Anyway, classes have fully started and are interesting, promising.
My Advanced Statistics 2 class started with Factorial Designs, which is a spin-off from the Completely Randomized Design that we talked about last semester. I loved this topic, given the fact that this is the design that I used for my experiment that I conducted last summer. So I got to learn the model, the symbols, and all the other theoretical implications of this design. Good stuff.
Then, after that, I went to my Modal Logic class. It is a class that is composed of both undergrad and grad students, and they come from different departments. I am the only one from my department, and most of the other people come from Philosophy. But there are some from Computer Science, and others from departments that I forgot to make a mental note in my head. Anyway, the interesting thing about this class is the professor. He is rather aged, and obviously, he has been teaching for quite a while. He has a very soft voice, and his figure is very slim and delicate, that it seems that a single slight push will topple him over. But with regard to his teaching, it is very clear and understandable. He uses different symbols from the one that I am used to, but it is easy to convert them in my head.
Then, I had a one and a half hour break.
Finally, I had my Quantitative Methods class. This is a small class, composed of my Taiwanese friend, which is a great friend of mine; my Argentinian friend, which is also a great friend of mine; my Russian friend, which is a good friend of mine; and my American friend, which is also a great friend of mine. There is also another Taiwanese student, but she has a world of her own. I like this class so far because I think it would complement well my Advanced Statistics classes, which do not have a computer component, while this class is actually held in the computer lab of my department.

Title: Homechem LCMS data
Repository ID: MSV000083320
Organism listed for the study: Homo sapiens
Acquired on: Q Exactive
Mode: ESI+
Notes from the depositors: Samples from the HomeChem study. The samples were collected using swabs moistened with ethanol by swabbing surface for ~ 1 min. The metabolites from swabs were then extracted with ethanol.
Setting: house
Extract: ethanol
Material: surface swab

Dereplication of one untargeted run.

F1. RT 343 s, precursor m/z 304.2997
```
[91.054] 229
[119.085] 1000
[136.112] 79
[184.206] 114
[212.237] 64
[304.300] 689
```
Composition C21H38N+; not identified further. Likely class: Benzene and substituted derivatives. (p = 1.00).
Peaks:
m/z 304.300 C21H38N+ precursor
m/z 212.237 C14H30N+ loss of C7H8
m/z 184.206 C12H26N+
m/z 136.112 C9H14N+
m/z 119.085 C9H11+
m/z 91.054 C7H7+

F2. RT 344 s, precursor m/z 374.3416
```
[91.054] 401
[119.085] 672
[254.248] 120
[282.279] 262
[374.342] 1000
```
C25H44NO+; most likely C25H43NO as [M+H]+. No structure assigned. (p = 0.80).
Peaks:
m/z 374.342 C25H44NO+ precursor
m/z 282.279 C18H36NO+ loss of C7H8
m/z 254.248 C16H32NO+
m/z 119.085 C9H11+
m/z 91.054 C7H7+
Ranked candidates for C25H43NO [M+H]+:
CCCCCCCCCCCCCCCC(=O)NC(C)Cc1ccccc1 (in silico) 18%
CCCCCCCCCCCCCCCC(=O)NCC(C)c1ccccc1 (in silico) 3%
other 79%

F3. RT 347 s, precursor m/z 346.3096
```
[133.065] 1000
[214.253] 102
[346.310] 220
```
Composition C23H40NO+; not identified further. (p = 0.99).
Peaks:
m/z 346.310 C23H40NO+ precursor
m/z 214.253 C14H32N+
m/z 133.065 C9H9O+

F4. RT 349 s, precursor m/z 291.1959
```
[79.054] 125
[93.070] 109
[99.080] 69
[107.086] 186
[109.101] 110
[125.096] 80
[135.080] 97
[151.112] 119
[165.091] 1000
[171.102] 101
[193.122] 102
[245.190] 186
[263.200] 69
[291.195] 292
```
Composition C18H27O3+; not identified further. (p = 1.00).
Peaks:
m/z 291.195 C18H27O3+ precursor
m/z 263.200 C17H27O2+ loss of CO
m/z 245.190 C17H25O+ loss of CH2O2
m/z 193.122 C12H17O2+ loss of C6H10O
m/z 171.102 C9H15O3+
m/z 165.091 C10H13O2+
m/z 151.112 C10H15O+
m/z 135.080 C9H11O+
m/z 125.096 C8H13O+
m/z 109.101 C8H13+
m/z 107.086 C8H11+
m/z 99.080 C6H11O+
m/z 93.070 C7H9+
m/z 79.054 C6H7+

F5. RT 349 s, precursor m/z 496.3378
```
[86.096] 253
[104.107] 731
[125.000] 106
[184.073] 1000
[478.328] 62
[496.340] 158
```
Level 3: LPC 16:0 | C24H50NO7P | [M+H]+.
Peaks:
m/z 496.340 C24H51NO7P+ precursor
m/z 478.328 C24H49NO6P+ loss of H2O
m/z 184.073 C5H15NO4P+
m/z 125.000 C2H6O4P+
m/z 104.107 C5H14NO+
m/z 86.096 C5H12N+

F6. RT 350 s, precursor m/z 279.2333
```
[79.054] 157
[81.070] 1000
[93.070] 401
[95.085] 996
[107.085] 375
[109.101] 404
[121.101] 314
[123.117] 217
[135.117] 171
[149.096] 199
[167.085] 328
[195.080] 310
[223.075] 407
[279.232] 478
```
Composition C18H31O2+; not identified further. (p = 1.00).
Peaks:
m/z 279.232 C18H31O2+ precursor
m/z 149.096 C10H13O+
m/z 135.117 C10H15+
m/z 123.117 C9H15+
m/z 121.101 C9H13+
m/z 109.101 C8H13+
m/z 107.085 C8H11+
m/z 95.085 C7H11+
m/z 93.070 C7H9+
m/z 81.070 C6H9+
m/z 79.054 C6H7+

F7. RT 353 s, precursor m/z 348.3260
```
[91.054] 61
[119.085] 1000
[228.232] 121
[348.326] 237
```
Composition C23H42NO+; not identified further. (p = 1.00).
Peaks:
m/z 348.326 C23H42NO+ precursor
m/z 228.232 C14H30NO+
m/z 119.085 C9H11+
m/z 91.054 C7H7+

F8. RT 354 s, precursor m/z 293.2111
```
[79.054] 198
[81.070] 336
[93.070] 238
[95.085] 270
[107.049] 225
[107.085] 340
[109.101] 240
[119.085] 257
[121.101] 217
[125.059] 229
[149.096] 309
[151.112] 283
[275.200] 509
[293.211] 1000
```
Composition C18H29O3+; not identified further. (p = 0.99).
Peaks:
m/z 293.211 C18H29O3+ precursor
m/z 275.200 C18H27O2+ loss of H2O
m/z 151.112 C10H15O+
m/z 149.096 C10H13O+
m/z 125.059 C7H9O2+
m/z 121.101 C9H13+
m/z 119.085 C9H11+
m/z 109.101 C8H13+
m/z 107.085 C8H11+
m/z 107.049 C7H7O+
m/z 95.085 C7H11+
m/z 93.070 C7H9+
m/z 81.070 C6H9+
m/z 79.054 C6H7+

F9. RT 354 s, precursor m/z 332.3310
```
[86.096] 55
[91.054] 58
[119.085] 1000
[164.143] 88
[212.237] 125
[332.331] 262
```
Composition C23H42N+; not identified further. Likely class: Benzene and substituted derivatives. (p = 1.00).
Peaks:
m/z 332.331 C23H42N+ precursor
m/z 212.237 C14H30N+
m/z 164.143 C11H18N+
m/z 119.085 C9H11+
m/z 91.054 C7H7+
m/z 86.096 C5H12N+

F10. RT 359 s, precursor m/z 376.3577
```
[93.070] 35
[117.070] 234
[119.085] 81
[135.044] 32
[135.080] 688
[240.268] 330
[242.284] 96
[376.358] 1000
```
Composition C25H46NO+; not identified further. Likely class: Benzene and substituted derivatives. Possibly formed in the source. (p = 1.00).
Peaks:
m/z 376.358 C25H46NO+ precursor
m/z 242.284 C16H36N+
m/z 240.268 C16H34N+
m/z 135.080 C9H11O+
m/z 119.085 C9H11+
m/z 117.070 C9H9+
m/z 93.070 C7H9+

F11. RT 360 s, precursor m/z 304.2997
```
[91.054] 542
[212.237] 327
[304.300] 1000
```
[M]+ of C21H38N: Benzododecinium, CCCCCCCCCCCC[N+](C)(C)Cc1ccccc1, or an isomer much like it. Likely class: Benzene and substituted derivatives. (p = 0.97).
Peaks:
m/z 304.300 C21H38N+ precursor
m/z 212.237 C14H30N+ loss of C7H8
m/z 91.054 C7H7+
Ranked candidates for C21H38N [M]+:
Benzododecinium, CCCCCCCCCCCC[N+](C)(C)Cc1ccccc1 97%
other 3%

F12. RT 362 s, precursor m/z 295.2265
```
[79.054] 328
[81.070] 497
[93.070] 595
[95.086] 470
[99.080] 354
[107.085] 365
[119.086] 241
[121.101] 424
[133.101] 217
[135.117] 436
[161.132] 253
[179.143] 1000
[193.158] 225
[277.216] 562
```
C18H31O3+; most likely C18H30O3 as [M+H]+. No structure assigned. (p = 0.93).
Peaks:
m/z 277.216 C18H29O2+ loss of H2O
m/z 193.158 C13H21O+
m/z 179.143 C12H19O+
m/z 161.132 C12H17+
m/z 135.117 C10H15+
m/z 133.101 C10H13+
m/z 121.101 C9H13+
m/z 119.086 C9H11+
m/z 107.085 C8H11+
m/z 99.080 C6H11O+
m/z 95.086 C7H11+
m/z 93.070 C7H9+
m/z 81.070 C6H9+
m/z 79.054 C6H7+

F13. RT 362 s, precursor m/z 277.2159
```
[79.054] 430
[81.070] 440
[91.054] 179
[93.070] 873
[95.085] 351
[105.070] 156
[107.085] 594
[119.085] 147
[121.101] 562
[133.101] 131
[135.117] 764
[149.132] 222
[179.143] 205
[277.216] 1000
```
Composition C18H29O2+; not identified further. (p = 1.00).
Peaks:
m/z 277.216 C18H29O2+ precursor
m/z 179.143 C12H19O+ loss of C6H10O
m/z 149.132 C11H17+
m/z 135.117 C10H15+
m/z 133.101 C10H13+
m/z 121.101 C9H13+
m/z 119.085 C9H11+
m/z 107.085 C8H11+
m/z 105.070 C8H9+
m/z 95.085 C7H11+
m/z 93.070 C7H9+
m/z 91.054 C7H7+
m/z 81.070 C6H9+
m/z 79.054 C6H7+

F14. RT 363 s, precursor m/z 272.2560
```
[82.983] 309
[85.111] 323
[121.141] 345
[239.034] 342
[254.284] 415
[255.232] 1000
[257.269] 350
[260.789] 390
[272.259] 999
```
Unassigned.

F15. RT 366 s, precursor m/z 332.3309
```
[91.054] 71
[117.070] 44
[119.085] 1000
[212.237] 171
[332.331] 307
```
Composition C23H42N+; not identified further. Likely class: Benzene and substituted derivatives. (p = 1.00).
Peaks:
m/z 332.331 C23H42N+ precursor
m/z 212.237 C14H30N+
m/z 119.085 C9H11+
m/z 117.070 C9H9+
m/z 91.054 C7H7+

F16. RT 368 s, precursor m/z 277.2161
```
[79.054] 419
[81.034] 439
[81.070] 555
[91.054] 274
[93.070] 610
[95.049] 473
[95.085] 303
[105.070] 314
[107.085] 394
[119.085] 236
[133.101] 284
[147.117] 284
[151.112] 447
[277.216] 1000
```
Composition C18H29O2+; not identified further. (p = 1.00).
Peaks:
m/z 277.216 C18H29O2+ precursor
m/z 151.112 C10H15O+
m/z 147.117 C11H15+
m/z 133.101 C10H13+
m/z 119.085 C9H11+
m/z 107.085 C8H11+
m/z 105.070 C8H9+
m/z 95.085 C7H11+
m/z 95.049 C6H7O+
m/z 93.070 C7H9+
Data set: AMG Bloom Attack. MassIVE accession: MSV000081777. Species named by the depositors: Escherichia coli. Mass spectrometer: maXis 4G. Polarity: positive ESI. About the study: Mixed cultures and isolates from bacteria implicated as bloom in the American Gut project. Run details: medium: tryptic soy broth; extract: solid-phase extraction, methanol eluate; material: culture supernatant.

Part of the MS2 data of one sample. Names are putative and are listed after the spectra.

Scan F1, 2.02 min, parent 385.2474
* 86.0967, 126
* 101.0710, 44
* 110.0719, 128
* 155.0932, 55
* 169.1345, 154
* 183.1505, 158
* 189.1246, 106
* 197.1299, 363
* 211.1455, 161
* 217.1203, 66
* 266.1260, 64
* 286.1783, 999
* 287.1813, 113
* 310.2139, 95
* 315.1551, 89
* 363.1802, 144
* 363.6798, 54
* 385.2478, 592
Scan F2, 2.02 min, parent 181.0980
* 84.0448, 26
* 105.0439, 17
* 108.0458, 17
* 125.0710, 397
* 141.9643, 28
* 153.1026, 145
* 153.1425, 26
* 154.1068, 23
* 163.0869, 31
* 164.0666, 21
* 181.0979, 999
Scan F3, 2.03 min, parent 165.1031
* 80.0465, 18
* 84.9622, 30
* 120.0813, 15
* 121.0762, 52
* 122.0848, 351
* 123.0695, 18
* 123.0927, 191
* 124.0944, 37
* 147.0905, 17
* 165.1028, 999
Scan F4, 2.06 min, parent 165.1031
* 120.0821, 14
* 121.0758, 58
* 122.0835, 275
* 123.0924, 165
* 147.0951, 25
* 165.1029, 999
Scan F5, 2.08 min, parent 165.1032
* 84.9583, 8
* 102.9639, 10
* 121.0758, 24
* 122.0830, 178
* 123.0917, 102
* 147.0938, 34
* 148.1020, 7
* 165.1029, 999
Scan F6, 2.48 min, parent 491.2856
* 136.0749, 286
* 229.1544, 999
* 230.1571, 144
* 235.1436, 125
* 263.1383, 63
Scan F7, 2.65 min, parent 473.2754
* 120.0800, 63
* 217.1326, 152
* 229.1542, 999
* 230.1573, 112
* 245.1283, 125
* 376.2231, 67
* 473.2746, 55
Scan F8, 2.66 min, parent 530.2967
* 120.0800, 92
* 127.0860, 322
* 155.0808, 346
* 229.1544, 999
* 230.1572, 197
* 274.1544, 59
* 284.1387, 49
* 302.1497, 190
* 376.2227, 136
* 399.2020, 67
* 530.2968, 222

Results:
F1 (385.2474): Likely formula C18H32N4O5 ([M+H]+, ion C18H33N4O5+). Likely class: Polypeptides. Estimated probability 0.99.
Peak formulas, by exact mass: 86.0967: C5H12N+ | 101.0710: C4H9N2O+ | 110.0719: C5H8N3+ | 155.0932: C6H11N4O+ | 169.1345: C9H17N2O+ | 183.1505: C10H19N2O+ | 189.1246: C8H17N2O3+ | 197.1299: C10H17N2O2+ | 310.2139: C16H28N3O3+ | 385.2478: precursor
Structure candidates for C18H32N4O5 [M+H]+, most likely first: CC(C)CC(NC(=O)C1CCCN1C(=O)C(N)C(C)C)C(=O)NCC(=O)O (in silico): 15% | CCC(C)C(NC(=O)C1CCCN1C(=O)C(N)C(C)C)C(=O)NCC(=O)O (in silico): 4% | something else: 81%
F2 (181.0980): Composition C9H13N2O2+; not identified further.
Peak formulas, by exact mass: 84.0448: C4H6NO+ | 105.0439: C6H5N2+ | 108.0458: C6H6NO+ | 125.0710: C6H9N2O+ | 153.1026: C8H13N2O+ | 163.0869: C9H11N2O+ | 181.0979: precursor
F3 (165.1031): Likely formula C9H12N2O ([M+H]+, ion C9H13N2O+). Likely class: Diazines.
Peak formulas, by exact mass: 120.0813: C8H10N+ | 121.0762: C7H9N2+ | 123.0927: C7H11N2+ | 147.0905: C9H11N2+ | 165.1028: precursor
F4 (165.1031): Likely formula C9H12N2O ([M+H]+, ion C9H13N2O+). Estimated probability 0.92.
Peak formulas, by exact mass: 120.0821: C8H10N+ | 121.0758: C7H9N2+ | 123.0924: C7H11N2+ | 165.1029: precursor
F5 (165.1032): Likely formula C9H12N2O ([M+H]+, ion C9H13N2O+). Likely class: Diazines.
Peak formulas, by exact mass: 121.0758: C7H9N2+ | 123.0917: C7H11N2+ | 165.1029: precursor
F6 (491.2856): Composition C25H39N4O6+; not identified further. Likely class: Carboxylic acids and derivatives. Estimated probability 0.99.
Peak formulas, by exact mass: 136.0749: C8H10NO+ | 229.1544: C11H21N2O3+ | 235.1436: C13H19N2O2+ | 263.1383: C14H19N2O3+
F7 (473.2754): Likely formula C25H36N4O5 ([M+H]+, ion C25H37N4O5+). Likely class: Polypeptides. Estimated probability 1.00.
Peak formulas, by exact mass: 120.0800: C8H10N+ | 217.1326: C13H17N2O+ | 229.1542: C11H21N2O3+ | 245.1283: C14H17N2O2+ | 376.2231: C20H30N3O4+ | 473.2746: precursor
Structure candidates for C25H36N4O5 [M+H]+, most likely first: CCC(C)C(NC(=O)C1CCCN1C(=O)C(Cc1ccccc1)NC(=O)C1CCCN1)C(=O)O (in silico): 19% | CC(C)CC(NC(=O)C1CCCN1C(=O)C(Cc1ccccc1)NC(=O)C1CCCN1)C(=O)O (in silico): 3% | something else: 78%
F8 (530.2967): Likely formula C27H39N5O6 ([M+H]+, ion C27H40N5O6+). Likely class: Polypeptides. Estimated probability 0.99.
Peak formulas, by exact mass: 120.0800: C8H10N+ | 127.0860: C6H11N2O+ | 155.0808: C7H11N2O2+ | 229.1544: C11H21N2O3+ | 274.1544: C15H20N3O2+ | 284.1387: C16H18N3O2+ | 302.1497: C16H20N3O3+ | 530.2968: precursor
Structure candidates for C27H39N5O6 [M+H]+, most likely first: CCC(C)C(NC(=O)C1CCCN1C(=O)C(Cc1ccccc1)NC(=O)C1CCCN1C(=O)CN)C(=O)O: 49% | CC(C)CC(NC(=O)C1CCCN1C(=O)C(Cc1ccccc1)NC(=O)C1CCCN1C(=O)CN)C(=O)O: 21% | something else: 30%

So there, that was my first Tuesday of the semester.
I see this semester as being extremely busy, especially the first two weeks, since there is a job search going on in the department, and the faculty wants student input, and since I am the current representative of the graduate student body, I need to attend to all 5 talks of the applicants. Then, I will pool all the students' input, and somewhere in the faculty meeting after all the talks, I will apparently pop my head in and report.
It is interesting to see the other side of the table, since a few years from now, I will be on the other side.